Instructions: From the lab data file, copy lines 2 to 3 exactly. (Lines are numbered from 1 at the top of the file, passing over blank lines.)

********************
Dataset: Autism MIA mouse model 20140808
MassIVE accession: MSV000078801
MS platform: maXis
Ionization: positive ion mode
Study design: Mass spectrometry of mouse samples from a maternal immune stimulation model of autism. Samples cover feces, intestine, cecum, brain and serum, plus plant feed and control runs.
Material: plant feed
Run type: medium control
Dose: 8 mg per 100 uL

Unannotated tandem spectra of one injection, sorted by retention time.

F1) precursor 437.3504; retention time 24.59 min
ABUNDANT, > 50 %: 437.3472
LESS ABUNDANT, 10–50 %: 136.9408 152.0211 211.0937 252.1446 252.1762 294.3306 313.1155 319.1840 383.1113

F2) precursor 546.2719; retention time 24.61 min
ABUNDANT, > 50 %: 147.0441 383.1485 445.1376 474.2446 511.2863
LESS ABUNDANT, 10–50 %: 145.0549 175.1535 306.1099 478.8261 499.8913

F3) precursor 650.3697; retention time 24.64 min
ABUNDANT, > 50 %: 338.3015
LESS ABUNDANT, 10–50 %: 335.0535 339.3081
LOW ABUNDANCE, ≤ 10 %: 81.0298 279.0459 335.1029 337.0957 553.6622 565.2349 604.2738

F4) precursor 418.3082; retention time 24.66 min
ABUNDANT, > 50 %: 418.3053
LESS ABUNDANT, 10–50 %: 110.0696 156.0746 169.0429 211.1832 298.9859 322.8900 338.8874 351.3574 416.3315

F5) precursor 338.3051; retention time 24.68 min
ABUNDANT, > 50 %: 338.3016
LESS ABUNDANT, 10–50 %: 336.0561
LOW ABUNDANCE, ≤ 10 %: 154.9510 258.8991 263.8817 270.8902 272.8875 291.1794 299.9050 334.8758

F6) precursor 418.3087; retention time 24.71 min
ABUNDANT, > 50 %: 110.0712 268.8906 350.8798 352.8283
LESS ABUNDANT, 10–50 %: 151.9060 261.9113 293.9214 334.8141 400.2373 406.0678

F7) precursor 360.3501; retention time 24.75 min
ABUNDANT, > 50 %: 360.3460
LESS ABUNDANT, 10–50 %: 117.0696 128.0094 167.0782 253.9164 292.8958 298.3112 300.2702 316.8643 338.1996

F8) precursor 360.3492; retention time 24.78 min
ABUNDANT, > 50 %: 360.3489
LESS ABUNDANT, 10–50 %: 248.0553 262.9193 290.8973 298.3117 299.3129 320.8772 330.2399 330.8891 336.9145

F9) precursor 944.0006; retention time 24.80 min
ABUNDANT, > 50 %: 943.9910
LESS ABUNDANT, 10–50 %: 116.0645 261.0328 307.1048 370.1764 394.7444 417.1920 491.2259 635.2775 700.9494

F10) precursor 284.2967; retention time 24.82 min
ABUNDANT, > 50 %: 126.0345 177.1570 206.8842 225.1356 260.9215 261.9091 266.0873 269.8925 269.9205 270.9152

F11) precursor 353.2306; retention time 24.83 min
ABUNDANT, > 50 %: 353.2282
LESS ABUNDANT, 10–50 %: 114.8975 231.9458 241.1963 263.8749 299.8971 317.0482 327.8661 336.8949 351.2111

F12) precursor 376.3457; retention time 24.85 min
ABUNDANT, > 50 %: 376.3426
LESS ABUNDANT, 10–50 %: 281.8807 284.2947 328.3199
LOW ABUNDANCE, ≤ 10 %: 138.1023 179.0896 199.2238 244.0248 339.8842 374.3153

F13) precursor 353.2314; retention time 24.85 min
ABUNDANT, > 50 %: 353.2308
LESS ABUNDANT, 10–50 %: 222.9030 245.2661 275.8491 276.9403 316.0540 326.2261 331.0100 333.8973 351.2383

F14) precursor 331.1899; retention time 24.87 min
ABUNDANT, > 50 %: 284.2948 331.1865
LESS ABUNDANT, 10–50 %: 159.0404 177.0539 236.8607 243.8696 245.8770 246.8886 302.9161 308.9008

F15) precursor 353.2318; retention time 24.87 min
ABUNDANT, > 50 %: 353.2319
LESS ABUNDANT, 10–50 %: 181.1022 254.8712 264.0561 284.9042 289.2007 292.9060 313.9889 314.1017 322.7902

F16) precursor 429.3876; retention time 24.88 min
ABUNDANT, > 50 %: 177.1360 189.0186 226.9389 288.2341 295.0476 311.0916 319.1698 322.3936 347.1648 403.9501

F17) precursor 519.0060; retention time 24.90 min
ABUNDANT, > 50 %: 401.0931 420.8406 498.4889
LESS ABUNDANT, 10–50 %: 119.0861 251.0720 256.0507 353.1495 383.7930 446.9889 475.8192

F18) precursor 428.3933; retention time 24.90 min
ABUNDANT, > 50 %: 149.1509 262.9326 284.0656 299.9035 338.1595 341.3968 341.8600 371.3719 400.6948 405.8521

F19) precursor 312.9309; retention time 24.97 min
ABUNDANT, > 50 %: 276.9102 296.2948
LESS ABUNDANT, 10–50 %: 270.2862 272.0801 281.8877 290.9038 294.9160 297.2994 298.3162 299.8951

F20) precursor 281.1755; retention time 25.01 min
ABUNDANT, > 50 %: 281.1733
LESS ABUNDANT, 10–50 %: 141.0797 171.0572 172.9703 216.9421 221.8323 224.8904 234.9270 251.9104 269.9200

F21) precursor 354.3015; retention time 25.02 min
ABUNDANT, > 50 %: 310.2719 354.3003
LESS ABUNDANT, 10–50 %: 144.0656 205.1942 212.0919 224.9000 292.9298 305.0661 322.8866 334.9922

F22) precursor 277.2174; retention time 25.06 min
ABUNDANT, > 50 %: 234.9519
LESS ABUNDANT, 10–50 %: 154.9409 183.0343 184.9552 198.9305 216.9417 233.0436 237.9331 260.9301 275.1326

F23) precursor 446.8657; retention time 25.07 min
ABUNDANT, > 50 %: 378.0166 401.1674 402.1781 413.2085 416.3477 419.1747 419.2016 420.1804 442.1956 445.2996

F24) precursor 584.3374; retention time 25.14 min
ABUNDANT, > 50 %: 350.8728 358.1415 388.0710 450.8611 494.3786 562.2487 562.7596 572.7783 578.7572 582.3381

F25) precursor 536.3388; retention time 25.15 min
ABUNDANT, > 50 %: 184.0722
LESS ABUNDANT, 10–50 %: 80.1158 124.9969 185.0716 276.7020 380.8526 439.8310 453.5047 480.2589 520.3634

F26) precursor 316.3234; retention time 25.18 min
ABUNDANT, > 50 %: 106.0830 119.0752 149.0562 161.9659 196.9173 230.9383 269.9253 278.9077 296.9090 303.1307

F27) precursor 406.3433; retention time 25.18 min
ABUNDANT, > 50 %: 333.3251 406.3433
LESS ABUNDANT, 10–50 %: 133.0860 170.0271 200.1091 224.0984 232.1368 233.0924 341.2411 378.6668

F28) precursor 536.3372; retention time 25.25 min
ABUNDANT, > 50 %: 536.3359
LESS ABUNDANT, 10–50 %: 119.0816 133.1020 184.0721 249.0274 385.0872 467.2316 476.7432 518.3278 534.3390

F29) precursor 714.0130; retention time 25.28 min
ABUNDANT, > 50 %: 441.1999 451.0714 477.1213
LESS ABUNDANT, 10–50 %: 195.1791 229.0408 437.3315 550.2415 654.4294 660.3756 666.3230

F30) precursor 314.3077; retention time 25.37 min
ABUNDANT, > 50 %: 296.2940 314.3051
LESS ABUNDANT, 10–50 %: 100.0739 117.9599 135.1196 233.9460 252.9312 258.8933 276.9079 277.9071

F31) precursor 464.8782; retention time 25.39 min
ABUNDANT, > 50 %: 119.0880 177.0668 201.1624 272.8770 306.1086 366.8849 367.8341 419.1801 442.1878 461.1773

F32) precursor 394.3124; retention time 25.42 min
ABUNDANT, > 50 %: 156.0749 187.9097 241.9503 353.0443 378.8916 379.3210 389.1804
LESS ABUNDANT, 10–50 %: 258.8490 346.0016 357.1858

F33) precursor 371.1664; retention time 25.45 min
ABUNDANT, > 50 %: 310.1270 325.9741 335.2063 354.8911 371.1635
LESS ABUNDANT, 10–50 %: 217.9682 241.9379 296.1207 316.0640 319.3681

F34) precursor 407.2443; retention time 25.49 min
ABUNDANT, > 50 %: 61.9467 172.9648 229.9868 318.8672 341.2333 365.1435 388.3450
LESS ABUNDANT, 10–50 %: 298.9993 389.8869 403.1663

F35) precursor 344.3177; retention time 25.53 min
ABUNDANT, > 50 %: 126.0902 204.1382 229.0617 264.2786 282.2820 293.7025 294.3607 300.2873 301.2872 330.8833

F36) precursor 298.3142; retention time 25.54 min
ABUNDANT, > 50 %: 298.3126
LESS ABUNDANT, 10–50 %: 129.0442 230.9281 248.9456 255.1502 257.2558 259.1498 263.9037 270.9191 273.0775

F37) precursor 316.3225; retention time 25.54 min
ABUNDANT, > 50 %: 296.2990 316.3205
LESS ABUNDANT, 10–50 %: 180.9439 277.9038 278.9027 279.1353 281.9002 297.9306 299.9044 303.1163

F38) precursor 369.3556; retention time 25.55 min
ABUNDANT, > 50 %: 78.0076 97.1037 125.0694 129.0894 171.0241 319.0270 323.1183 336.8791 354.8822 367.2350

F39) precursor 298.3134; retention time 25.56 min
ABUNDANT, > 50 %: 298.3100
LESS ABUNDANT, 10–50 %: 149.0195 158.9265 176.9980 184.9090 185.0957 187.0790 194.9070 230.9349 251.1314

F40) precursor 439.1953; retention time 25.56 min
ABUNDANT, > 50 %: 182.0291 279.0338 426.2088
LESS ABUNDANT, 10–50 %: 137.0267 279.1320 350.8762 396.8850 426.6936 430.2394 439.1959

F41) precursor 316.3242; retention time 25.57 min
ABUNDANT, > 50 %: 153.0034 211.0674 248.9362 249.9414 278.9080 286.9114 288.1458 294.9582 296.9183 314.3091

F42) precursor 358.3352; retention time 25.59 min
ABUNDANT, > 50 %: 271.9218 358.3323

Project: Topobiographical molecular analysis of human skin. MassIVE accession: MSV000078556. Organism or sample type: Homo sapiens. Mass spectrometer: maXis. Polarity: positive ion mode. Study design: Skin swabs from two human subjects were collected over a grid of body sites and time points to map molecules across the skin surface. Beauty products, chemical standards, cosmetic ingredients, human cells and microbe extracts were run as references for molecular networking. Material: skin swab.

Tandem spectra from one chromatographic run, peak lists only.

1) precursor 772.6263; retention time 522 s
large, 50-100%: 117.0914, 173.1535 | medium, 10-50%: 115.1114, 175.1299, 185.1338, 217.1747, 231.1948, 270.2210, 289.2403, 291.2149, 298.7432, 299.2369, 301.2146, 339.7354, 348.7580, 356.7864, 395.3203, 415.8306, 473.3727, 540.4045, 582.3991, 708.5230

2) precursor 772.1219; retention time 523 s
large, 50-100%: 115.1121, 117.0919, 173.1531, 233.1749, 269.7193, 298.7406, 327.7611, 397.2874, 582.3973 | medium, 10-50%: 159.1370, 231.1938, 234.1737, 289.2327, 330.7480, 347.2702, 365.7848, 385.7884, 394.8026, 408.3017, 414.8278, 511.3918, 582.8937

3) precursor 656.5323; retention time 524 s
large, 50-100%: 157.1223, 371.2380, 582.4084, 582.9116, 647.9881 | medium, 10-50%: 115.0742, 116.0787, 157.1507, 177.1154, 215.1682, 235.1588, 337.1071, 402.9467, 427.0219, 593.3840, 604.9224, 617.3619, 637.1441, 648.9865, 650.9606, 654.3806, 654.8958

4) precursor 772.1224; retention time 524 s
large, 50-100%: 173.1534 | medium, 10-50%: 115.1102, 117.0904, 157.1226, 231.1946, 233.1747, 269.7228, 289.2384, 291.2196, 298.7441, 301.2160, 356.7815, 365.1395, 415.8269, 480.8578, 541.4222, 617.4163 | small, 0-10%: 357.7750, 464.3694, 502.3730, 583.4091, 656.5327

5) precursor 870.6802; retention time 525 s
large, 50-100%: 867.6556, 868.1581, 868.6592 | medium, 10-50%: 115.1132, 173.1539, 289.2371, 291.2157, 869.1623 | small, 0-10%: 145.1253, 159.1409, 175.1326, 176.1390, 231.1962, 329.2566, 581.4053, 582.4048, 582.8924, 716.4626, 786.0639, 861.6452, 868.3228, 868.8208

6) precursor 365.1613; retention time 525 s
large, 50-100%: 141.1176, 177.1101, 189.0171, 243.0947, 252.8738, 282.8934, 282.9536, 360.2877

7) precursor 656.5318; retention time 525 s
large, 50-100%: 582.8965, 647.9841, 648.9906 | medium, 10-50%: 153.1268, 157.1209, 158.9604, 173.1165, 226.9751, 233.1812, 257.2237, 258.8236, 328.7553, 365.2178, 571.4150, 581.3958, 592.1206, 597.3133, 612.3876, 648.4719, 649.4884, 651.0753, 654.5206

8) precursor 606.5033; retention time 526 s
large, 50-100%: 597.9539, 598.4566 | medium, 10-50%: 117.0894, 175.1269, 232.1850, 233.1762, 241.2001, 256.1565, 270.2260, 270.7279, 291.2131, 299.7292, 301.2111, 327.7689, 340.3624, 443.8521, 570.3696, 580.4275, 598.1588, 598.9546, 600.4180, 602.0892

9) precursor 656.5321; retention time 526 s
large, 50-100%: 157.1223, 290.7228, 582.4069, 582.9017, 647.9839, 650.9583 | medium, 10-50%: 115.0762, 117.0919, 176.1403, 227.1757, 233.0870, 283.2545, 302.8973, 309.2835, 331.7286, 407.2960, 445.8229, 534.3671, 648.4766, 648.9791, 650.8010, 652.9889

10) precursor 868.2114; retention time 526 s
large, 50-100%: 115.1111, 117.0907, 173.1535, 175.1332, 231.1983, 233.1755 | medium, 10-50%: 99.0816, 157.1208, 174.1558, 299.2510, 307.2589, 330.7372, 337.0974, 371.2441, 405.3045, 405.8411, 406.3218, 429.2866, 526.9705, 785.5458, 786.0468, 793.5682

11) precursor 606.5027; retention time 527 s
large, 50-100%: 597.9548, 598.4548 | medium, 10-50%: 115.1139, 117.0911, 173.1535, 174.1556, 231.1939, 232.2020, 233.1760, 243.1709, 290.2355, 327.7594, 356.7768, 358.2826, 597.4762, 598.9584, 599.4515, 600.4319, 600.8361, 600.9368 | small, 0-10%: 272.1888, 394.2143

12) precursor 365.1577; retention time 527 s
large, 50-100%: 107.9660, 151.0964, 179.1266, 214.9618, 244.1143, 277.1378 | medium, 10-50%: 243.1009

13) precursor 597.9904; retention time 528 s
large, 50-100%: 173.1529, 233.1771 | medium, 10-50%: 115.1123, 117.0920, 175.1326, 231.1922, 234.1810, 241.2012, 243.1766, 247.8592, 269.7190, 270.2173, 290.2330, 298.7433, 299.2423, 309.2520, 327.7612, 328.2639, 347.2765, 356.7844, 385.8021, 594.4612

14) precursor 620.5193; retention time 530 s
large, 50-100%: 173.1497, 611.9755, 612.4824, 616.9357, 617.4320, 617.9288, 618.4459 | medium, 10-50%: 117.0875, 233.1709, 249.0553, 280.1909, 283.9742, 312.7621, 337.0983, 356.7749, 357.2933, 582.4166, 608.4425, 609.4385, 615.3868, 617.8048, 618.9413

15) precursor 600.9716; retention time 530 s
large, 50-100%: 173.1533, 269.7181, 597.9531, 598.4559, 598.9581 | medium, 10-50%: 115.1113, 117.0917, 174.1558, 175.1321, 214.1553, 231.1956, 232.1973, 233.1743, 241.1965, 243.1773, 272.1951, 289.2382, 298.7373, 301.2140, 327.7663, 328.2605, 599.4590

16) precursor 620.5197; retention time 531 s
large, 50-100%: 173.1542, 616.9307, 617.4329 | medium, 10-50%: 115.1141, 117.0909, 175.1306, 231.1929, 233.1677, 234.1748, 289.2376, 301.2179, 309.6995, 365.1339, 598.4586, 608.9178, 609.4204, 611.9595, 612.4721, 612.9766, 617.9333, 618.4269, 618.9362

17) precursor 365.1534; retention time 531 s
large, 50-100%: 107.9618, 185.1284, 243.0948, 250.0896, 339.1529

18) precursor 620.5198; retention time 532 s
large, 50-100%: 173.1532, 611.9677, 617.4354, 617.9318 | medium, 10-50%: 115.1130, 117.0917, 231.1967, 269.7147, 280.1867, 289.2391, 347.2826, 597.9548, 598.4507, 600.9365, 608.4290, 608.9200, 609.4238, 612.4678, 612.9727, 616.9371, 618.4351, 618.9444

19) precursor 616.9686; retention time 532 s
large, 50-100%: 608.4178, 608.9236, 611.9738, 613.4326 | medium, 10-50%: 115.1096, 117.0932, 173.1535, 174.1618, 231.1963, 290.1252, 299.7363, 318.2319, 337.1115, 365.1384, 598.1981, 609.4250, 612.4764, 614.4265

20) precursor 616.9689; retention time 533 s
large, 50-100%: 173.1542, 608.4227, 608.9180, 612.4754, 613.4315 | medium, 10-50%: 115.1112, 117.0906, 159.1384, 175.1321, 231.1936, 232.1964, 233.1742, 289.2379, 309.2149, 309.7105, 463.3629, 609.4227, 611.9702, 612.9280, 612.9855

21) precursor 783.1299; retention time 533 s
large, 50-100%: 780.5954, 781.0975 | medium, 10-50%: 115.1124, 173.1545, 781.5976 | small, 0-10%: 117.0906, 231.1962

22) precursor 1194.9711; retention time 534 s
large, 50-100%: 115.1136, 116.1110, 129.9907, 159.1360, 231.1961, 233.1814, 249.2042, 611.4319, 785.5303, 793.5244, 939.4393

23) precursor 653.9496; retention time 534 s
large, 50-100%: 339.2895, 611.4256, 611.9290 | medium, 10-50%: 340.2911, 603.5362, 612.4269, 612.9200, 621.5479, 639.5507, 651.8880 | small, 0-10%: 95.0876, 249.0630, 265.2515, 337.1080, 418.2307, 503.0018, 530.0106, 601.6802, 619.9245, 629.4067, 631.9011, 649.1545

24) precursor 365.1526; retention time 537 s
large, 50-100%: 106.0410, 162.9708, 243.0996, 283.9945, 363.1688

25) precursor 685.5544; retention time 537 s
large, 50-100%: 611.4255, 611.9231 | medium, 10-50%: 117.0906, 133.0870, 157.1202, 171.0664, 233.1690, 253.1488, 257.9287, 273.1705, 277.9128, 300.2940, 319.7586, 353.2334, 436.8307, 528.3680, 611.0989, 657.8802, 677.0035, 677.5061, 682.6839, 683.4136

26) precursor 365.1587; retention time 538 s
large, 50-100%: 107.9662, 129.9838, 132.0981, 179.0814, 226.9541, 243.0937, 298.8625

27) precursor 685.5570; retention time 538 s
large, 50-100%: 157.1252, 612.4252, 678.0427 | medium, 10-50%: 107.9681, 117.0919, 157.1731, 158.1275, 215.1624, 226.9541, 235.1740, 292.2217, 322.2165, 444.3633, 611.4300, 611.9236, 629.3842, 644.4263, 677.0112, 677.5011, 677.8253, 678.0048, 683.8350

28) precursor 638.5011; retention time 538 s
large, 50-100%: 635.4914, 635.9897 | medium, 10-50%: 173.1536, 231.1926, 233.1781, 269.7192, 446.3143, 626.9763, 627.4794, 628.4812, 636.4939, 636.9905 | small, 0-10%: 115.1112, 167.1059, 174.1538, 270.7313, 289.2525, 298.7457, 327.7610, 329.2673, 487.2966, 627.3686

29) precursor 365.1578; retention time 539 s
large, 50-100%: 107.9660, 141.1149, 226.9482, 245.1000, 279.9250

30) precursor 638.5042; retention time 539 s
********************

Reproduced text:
MassIVE accession: MSV000078801
MS platform: maXis